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Discussion Starter · #1 · (Edited)
About 9 months ago I started hearing the "clicking"... bad news.

Local advice was to take all live rock out and put it in a bucket with a few inches of water and it would crawl out of it's hole. Didn't happen...major hassel...who know's what else died on my live rock during this period even though I did spray it to keep it moist.

Extremely annoyed, I put all the rock back in and started wathcing for the thing with a red flashlight at night after the tank lights were out.

Only took another 3 months to find it! I saw 2 "antennas" with eyes on the end and knew I'd found it.

Took that 1 piece of live rock out and sprayed tunnels and holes with stream of baking soda mixed with water. The shrimp came charging out in about 2 seconds.

Anyway, this thing has been out of the tank for a while but I'm just now getting around to posting a picture of it. It was about 1.5" if I recall.

Maybe someone can confirm if it is really a Mantis.

Mike
 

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Sure is! Congrats. I finally rid my tank of the last one a few months ago. Now if I could just figure out what's killing every cleaner shrimp I put in there.....
 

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Ughhh.. Dinoflagelettes..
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If he's still living, I know someone on the forumn was looking for one...

And yes, people actually want to keep these things... :)
 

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Darn BeachMutts,

I would've been happy to drive up and pick it up. I've been thinking about putting one in my 2 1/2 gallon for fun.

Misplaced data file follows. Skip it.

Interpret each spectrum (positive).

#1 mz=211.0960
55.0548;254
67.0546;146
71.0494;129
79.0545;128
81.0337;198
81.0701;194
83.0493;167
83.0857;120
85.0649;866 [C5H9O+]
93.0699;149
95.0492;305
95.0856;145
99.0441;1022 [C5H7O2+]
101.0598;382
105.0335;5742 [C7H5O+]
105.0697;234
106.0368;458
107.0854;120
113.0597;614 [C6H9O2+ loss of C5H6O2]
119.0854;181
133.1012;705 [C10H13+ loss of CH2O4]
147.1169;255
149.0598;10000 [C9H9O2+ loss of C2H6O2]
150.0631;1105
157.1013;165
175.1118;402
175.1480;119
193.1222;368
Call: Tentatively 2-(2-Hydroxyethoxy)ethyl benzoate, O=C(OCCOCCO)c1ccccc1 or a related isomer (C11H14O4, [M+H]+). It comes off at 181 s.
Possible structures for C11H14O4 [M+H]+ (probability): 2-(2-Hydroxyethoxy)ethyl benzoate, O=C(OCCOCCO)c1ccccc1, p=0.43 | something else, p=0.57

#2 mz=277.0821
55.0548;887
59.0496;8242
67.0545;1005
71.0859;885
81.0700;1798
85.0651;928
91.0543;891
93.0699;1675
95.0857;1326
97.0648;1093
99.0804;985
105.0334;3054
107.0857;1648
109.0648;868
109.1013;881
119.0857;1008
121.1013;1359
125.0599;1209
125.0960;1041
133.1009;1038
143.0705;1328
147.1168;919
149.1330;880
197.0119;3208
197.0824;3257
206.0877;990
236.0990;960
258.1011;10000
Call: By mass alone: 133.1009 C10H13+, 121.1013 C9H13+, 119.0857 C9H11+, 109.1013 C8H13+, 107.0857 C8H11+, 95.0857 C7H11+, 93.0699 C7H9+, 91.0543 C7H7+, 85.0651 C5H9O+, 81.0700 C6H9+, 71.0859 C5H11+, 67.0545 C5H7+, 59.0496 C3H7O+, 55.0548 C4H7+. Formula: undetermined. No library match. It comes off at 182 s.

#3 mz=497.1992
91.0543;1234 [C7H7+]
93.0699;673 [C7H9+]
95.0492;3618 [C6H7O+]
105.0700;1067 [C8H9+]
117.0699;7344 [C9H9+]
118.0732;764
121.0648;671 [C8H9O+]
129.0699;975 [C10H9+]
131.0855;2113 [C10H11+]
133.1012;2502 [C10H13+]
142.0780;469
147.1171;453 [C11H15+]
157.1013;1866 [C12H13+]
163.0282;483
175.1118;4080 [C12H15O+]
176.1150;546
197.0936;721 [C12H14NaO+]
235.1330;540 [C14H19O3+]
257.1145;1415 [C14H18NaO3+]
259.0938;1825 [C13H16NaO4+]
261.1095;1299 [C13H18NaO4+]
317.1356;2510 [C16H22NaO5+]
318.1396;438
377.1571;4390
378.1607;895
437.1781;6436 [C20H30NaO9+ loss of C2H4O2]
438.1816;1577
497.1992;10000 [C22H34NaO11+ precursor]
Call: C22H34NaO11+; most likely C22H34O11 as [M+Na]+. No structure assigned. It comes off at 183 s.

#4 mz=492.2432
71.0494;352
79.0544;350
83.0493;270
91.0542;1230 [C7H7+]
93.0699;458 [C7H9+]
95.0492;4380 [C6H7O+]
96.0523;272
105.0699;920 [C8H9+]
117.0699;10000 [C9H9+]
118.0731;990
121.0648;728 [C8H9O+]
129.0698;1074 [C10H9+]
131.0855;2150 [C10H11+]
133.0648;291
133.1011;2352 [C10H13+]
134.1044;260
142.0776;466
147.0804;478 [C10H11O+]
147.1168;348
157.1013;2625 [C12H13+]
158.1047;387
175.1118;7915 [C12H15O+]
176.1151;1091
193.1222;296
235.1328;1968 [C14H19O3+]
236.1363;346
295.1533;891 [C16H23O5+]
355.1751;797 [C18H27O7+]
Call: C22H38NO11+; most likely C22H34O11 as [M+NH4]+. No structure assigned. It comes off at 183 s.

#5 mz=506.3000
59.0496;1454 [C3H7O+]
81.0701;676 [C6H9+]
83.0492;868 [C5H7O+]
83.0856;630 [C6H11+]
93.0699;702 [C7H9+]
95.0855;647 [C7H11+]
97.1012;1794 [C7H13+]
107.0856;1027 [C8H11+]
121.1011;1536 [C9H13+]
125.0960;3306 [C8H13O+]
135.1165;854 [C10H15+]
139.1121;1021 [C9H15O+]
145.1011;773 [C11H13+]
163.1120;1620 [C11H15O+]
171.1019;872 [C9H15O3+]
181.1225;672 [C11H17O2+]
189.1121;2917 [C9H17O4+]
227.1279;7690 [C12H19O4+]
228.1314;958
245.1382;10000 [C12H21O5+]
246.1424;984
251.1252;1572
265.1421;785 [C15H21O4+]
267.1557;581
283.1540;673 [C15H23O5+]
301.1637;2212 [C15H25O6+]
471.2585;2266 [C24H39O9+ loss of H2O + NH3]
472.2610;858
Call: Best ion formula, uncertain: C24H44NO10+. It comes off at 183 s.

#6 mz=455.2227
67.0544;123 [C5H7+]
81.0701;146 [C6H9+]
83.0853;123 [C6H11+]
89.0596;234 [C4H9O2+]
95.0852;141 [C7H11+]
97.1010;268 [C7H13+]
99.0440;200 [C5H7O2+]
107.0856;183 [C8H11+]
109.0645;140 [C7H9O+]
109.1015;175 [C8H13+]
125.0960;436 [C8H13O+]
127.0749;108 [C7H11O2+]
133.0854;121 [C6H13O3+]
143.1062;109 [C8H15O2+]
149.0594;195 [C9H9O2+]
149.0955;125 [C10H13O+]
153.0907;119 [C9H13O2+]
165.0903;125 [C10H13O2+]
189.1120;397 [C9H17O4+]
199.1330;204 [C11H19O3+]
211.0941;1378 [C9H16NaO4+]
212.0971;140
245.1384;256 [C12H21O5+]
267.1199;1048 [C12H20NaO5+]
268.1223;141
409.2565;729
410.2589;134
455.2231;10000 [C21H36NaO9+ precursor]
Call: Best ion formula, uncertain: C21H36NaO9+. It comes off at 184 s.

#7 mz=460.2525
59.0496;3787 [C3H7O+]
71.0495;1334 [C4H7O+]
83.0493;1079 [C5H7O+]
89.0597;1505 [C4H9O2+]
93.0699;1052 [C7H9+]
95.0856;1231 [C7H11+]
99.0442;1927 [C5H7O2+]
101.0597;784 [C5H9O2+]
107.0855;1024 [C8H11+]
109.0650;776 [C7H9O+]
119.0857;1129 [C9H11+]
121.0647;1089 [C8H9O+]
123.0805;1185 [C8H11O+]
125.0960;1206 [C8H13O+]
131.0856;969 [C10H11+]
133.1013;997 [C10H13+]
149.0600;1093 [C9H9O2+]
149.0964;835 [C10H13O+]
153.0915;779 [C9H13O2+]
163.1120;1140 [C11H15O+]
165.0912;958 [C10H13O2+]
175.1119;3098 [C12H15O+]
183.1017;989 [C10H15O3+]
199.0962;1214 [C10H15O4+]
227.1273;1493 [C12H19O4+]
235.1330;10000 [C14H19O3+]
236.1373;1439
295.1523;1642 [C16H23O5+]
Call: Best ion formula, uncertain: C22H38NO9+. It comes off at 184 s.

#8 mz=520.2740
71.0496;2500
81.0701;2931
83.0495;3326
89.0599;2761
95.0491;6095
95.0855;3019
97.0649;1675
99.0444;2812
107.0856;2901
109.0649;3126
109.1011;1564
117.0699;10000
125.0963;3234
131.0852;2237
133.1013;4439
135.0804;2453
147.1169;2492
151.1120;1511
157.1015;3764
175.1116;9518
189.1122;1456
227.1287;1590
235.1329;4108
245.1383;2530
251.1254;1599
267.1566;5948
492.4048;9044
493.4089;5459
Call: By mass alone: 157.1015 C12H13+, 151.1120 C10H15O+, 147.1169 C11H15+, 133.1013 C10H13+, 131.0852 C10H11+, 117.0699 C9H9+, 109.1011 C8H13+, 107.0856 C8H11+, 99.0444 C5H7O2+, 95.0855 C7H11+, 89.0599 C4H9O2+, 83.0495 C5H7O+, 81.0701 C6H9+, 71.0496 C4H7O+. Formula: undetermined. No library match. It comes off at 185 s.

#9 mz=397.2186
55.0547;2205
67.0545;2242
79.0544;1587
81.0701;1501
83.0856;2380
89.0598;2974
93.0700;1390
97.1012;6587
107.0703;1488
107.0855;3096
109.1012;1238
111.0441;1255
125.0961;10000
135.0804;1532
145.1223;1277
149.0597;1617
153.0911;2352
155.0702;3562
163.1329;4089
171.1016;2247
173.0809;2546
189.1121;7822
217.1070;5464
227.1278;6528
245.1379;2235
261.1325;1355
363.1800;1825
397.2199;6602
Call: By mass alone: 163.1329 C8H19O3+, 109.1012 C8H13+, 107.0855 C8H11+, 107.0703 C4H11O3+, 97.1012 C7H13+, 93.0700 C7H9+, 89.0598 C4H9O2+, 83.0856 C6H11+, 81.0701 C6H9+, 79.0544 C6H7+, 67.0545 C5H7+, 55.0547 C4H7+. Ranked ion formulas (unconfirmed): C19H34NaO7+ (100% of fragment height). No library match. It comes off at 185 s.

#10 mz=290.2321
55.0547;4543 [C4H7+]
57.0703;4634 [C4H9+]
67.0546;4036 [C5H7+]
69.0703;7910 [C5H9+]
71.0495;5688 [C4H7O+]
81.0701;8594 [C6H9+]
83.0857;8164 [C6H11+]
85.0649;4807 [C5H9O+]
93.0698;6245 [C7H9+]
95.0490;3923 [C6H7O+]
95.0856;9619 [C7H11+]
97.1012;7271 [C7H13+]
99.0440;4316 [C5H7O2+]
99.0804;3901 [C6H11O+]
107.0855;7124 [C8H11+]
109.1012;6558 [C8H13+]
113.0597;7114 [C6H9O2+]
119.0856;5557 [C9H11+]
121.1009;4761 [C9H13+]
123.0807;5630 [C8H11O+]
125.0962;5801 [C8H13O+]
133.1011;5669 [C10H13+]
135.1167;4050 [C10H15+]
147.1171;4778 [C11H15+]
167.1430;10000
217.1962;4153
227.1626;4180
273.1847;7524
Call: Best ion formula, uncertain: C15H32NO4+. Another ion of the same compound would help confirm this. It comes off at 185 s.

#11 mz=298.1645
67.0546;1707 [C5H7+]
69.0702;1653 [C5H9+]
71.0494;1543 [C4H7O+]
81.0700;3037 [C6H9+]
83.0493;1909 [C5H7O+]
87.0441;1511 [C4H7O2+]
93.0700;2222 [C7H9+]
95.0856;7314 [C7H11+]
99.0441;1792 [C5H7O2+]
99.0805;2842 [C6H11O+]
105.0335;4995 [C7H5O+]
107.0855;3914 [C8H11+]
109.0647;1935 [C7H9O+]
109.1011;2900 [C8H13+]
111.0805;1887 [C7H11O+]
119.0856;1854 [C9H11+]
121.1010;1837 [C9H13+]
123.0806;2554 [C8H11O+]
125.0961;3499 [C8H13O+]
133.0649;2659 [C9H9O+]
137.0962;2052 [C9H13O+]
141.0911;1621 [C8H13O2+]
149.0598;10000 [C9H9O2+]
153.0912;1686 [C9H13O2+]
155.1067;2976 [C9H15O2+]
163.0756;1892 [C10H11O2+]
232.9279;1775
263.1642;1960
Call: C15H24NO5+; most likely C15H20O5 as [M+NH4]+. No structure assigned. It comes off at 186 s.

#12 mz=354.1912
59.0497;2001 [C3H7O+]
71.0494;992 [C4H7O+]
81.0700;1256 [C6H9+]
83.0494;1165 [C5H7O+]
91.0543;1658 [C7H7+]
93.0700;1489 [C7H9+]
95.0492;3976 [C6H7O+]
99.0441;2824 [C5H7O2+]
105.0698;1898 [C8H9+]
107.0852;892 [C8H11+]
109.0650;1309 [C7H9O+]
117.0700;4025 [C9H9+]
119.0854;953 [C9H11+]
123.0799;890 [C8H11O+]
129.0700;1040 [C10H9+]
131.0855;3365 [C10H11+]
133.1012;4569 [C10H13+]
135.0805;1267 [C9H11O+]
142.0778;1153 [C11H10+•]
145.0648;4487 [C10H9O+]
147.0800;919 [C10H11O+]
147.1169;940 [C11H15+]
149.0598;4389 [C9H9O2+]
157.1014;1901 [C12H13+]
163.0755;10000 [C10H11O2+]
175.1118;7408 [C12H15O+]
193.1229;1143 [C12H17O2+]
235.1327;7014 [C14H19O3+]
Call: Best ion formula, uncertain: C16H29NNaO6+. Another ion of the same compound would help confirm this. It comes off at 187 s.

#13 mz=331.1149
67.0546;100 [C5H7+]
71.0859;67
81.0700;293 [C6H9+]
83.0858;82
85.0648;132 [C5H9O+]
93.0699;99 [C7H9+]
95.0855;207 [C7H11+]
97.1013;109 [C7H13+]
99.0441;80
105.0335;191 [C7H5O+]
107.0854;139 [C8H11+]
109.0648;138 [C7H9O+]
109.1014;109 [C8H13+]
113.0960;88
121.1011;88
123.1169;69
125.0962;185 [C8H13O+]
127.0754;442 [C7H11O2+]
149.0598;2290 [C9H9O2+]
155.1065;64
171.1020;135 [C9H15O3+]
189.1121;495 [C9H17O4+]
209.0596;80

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They are killers of fish etc. That's why I would only put it in the little tank.
 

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Mantis shrimps (stomatopods) are actually really interesting critters, very smart (for a shrimp), hardy, and they have one of the most intricately developed visual systems of anything out there. Unfortunately, they are excellent predators, and tend to hide when they think that someone's after them, which is often the case. Their strikes (the clicking sound) is one of the fastest movements in the animal kingdom, and it's said the blow from a large one has the power of a .22 bullet. Hence the name "thumbsplitter". They're also edible, but usually only when they're larger than the ones in your average reef tank.
 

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LOL that's the first time I've heard of them being edible, wonder if they're good with garlic and butter =)
 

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Yeah, I attended a lecture last year on "spectral tuning of vision in mantis shrimps" at the University of Maine (visiting lecturer), and the first slide he had was a picture of a plate of mantis shrimp tails (I think it was taken in France, so probably butter and garlic WERE involved). They were quite large, the tails alone were probably six inches long. That'd make a heck of a snapping noise!
BTW, the gist of the lecture was that the visual systems of mantis shrimp are much better able to detect a wide range of light than ours (uv down through infrared, if I'm remembering correctly), and that they're able to "tune" their vision to compensate for the shifting preponderences of wavelengths at different depths. That way, they're able to communicate visually with each other no matter what the depth. Like I said, interesting critters...
 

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Whoa, with visual ability like that, it brings to mind the "through the creatures eyes" scenes in the movie "Predator"
They are fascinating creatures in their own right, and definatly worth a species tank, esp the more colorful variety :)
 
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